Yet, after all, it may be best, just in the happiest, sunniest hour of all the voyage, while eager winds are kissing every sail, to dash against the unseen rock, and in an instant hear the billows roar above a sunken ship. For whether in mid sea or 'mong the breakers of the farther shore, a wreck at last must mark the end of each and all. And every life, no matter if its every hour is rich with love and every moment jeweled with a joy, will, at its close, become a tragedy as sad and deep and dark as can be woven of the warp and woof of mystery and death.
This brave and tender man in every storm of life was oak and rock; but in the sunshine he was vine and flower. He was the friend of all heroic souls. He climbed the heights, and left all superstitions far below, while on his forehead fell the golden dawning, of the grander day.
He loved the beautiful, and was with color, form, and music touched to tears. He sided with the weak, the poor, and wronged, and lovingly gave alms. With loyal heart and with the purest hands he faithfully discharged all public trusts.
He was a worshipper of liberty, a friend of the oppressed. A thousand times I have heard him quote these words: 'For Justice all place a temple, and all season, summer!' He believed that happiness was the only good, reason the only torch, justice the only worship, humanity the only religion, and love the only priest. He added to the sum of human joy; and were every one to whom he did some loving service to bring a blossom to his grave, he would sleep to-night beneath a wilderness of flowers.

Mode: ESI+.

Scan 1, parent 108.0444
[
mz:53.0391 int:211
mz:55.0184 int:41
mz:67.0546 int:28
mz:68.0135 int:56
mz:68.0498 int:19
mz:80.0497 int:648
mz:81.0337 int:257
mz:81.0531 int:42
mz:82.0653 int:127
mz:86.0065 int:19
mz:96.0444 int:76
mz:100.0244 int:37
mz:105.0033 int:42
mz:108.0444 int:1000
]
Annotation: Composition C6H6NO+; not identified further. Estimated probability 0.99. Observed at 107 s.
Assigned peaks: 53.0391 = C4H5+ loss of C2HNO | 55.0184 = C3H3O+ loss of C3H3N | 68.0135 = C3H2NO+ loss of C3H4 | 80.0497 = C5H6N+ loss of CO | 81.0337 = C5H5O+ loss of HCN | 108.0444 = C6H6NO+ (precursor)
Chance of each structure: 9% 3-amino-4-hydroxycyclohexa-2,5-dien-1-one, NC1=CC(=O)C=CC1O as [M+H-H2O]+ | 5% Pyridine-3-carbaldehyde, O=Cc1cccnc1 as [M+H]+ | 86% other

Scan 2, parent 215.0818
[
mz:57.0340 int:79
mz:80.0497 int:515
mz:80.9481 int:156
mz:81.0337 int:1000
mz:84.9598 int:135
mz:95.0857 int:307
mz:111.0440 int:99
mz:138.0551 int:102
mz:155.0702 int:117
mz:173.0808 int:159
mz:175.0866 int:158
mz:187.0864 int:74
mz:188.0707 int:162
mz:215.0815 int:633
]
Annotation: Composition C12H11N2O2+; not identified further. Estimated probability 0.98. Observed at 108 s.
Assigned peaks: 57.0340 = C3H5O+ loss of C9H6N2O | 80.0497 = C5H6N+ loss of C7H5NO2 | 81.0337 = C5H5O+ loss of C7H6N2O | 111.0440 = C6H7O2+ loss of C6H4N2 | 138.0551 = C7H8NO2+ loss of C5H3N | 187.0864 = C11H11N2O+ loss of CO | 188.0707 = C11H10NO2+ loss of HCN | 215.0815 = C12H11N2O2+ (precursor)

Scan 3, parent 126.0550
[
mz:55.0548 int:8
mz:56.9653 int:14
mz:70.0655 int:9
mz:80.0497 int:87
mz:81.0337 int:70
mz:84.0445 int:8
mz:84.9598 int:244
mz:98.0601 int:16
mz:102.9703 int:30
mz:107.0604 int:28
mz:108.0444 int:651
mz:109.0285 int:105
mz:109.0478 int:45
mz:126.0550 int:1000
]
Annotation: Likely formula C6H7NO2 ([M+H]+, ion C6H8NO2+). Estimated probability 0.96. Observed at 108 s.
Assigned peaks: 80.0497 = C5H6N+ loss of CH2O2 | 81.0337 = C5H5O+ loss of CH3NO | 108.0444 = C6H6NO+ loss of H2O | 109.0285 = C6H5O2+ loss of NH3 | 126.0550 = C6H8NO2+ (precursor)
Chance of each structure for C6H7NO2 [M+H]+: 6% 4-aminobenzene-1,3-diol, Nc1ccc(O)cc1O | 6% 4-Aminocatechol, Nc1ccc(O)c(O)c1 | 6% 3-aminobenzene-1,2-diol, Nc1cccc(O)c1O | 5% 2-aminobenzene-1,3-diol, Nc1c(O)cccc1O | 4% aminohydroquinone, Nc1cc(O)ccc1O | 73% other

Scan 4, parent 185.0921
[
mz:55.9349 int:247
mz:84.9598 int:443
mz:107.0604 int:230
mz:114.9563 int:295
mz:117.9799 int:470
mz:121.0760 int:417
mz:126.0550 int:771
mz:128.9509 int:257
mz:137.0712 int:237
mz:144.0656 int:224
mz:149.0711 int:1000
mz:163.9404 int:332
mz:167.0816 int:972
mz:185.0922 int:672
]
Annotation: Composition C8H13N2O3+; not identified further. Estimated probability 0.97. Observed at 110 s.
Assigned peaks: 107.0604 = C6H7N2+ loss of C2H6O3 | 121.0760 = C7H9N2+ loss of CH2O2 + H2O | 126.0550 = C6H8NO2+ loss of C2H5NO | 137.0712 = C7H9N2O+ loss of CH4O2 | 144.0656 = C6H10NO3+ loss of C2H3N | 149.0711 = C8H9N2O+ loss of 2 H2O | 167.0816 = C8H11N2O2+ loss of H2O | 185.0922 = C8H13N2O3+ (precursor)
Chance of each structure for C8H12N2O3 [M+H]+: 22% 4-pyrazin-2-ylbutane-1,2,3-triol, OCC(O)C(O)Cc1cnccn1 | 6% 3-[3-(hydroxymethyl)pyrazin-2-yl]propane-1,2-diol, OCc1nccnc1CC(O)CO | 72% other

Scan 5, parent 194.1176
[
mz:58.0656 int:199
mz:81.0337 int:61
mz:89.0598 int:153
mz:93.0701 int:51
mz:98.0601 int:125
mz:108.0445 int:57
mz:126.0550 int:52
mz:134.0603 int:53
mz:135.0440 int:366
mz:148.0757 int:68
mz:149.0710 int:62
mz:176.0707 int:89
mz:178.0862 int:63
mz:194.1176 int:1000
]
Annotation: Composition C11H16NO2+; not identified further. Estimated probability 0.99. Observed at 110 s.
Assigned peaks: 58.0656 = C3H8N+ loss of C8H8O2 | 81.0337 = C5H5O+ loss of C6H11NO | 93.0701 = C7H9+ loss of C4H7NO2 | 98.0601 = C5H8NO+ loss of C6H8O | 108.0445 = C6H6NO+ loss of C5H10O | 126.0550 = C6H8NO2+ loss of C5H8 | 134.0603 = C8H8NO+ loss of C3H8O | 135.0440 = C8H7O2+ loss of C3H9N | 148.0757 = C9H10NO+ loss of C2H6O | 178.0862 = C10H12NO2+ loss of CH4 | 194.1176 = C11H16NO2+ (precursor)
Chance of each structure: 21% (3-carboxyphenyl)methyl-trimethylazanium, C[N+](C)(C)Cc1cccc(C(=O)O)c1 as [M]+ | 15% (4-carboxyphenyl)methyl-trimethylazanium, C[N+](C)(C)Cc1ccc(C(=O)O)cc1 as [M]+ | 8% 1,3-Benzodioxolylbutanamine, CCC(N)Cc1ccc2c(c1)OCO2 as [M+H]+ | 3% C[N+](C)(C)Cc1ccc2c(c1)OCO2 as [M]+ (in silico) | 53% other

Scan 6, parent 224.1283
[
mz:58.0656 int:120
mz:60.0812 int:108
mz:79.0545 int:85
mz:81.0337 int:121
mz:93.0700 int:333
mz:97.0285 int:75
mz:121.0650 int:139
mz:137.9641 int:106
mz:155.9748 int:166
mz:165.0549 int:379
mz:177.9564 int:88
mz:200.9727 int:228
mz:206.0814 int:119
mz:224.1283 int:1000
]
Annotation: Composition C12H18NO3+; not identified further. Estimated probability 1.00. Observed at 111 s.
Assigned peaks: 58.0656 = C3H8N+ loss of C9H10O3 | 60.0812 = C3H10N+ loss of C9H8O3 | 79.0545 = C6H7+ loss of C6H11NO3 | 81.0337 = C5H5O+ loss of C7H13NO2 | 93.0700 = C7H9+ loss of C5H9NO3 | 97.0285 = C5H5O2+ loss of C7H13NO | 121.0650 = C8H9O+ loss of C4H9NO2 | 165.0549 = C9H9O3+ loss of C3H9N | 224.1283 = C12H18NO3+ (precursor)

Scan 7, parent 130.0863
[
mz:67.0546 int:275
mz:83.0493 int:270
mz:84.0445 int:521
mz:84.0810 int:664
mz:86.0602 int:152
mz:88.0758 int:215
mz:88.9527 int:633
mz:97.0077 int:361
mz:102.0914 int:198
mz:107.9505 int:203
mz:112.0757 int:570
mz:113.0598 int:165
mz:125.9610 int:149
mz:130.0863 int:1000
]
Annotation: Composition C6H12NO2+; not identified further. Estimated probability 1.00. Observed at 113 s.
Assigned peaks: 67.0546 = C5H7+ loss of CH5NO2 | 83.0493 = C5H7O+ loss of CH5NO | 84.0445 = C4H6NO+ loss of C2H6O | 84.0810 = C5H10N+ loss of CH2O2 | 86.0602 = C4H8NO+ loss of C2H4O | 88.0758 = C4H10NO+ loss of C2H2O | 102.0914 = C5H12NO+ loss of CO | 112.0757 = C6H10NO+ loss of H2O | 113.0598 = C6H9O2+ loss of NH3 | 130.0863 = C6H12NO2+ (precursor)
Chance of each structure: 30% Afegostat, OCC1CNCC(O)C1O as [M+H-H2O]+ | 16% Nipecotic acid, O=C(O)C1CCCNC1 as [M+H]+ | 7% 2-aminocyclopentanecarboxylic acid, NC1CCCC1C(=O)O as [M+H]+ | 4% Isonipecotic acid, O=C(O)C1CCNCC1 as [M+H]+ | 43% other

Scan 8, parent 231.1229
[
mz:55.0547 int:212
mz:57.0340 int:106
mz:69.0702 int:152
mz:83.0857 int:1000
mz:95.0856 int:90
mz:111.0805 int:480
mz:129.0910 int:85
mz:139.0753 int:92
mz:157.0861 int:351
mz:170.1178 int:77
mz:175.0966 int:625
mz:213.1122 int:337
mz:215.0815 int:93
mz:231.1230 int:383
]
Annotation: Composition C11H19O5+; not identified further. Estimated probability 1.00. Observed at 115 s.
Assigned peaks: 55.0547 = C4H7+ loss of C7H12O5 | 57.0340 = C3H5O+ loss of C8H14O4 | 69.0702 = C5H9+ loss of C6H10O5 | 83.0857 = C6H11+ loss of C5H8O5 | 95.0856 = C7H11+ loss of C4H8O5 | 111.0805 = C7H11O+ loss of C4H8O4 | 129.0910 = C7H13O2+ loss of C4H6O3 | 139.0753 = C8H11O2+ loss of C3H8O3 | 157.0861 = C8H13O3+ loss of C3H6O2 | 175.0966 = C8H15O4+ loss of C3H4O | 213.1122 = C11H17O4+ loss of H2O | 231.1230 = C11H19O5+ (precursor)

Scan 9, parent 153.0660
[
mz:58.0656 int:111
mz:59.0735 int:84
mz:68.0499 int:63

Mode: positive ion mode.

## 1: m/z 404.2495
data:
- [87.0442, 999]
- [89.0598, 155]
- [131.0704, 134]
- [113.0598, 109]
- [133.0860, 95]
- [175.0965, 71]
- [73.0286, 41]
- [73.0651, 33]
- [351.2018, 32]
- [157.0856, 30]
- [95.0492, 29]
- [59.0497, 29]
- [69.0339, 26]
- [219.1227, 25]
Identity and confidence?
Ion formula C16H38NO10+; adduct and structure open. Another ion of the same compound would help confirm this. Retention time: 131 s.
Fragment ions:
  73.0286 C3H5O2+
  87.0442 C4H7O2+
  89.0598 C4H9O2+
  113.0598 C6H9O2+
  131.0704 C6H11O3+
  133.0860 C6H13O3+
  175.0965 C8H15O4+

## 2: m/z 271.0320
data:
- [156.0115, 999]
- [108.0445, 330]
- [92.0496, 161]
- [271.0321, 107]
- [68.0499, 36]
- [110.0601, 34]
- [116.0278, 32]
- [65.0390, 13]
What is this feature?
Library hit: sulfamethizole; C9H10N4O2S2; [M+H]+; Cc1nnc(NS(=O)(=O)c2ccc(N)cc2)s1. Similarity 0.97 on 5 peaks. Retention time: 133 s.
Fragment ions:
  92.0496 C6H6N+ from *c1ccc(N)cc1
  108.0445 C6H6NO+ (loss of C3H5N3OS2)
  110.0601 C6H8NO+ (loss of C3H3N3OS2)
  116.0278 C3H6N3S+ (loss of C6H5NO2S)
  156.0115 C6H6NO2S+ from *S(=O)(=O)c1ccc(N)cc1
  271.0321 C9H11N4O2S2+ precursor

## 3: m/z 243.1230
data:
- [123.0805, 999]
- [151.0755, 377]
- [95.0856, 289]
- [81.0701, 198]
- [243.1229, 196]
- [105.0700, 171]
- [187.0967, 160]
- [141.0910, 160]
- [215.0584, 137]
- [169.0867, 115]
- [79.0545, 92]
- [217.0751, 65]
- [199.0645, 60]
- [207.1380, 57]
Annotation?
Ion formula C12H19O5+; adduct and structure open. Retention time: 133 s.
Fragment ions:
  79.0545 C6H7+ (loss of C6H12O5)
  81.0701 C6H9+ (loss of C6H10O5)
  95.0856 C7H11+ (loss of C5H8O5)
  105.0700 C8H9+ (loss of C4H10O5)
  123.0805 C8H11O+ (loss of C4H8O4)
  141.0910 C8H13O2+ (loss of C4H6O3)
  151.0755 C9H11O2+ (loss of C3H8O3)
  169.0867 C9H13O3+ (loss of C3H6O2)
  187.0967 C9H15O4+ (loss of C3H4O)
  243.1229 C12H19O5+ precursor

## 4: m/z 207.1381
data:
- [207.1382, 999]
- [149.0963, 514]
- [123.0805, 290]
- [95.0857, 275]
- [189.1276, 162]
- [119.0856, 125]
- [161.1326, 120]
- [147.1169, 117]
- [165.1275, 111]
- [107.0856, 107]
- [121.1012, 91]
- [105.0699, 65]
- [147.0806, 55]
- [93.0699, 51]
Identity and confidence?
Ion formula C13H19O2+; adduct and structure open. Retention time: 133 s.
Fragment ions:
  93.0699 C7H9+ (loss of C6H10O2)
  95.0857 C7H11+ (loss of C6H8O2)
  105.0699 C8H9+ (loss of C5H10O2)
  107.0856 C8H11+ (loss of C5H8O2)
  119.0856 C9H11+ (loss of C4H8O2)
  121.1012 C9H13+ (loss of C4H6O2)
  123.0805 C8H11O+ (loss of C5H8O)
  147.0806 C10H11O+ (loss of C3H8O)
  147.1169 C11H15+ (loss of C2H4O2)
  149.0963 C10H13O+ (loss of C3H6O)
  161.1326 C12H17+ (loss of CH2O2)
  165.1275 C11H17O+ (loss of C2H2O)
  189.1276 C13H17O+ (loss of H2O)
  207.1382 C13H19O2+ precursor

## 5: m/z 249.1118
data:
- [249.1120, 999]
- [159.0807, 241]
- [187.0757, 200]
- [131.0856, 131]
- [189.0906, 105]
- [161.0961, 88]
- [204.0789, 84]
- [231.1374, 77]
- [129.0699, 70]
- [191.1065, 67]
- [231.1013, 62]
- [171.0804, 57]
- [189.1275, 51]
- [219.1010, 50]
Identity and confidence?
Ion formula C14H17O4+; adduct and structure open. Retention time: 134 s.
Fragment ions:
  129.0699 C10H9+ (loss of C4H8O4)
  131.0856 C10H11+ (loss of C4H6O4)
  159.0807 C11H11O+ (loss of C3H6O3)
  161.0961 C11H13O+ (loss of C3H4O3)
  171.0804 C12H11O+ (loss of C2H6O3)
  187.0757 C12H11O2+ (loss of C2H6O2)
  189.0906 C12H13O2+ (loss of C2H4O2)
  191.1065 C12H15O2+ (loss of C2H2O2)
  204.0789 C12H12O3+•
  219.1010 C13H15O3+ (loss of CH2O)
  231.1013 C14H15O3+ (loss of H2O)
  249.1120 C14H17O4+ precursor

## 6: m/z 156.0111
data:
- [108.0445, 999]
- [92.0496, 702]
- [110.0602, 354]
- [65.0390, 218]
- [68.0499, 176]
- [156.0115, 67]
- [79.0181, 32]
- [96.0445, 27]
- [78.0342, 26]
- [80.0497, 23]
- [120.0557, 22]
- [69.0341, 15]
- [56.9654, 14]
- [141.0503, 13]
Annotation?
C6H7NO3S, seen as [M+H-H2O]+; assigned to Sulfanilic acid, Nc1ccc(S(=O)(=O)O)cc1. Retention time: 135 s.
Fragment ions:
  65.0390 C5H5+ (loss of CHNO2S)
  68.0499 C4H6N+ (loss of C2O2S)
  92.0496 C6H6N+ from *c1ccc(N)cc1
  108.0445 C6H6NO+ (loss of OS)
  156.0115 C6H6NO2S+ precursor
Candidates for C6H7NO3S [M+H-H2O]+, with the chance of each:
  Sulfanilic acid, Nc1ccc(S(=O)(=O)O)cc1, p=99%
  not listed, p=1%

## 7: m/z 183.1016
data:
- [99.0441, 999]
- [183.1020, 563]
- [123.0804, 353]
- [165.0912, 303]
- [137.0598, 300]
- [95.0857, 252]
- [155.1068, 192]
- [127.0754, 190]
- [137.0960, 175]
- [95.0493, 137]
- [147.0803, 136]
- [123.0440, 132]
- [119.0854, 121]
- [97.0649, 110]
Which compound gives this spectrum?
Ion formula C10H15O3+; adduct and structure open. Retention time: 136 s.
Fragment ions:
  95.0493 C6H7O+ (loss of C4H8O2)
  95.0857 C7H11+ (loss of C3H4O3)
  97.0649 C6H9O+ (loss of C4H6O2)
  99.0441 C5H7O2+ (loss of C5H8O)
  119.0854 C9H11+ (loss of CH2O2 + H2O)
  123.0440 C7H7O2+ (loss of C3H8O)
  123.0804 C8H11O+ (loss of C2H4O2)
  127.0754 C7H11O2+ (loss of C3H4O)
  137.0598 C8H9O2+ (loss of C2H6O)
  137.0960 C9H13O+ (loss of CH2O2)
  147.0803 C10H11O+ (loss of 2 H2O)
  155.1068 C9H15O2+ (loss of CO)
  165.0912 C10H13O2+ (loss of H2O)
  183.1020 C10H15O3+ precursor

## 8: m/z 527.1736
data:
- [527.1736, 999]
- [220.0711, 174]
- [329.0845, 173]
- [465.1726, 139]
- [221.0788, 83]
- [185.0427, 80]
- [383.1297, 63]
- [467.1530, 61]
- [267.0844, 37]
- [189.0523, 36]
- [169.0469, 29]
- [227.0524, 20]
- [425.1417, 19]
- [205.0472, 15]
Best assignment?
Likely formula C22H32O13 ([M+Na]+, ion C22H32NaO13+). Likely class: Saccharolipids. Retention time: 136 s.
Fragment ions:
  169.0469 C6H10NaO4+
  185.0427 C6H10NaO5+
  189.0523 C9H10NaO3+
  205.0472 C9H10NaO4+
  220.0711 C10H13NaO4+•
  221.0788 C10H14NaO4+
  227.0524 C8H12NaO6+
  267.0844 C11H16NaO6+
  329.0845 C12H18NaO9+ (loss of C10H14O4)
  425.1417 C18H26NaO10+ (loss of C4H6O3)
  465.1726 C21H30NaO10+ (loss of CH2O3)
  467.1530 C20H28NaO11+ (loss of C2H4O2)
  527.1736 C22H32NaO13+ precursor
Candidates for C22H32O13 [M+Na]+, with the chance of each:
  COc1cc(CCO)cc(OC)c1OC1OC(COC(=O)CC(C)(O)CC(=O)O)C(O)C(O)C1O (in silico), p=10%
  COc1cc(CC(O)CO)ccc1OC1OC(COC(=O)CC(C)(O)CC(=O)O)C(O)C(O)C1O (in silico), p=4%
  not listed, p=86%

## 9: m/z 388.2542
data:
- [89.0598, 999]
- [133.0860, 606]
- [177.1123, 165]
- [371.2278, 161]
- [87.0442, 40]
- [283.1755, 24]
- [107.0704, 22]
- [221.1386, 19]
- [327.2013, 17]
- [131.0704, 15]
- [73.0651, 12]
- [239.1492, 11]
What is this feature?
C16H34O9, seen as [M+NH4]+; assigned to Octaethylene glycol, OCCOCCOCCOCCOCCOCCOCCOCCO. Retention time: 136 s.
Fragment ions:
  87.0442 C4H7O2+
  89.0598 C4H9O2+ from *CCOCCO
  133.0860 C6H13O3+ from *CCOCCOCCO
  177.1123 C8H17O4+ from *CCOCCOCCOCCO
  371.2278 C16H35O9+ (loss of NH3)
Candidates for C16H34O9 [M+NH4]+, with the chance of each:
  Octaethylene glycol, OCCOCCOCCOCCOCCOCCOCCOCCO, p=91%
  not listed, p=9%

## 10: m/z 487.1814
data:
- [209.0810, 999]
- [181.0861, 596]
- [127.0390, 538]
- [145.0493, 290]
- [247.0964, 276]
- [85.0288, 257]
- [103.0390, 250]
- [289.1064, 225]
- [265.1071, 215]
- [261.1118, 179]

Life is a narrow vale between the cold and barren peaks of two eternities. We strive in vain to look beyond the heights. We cry aloud, and the only answer is the echo of our wailing cry. From the voiceless lips of the unreplying dead there comes no word; but in the night of death hope sees a star and listening love can hear the rustle of a wing.
He who sleeps here, when dying, mistaking the approach of death for the return of health, whispered with his latest breath, 'I am better now.' Let us believe, in spite of doubts and dogmas, of fears and tears, that these dear words are true of all the countless dead.
And now, to you, who have been chosen, from among the many men he loved, to do the last sad office for the dead, we give his sacred dust.
Speech cannot contain our love. There was, there is, no gentler, stronger, manlier man.
Every quote, every book, every film seemed to suggest that ‘one day’ someone would come into my life and love me with an intensity and a passion I had never experienced before. And to their credit they were right; It all came and went so fast it really did feel as if it were just ‘one day’....
If only you would realize some day, how much have you hurt me,
If only your heart ever, craves for me or my presence…
If only you feel that love again someday for me,
If only you are affected someday by my absence…
Only you can end all my suffering and this unbearable pain,
If only you would know what you could never procure…
If only you go through the memories of past once again,
Since the day you left my heart has bled, no one has its cure…
If only you would bring that love, those showers and that rain…
If only you would come back and see what damage you create,
I’ve been waiting for your return since forever more…
If only you would see the woman that you have made,
You said we cannot sail through, how were you so sure?
If only you can feel the old things that can never fade,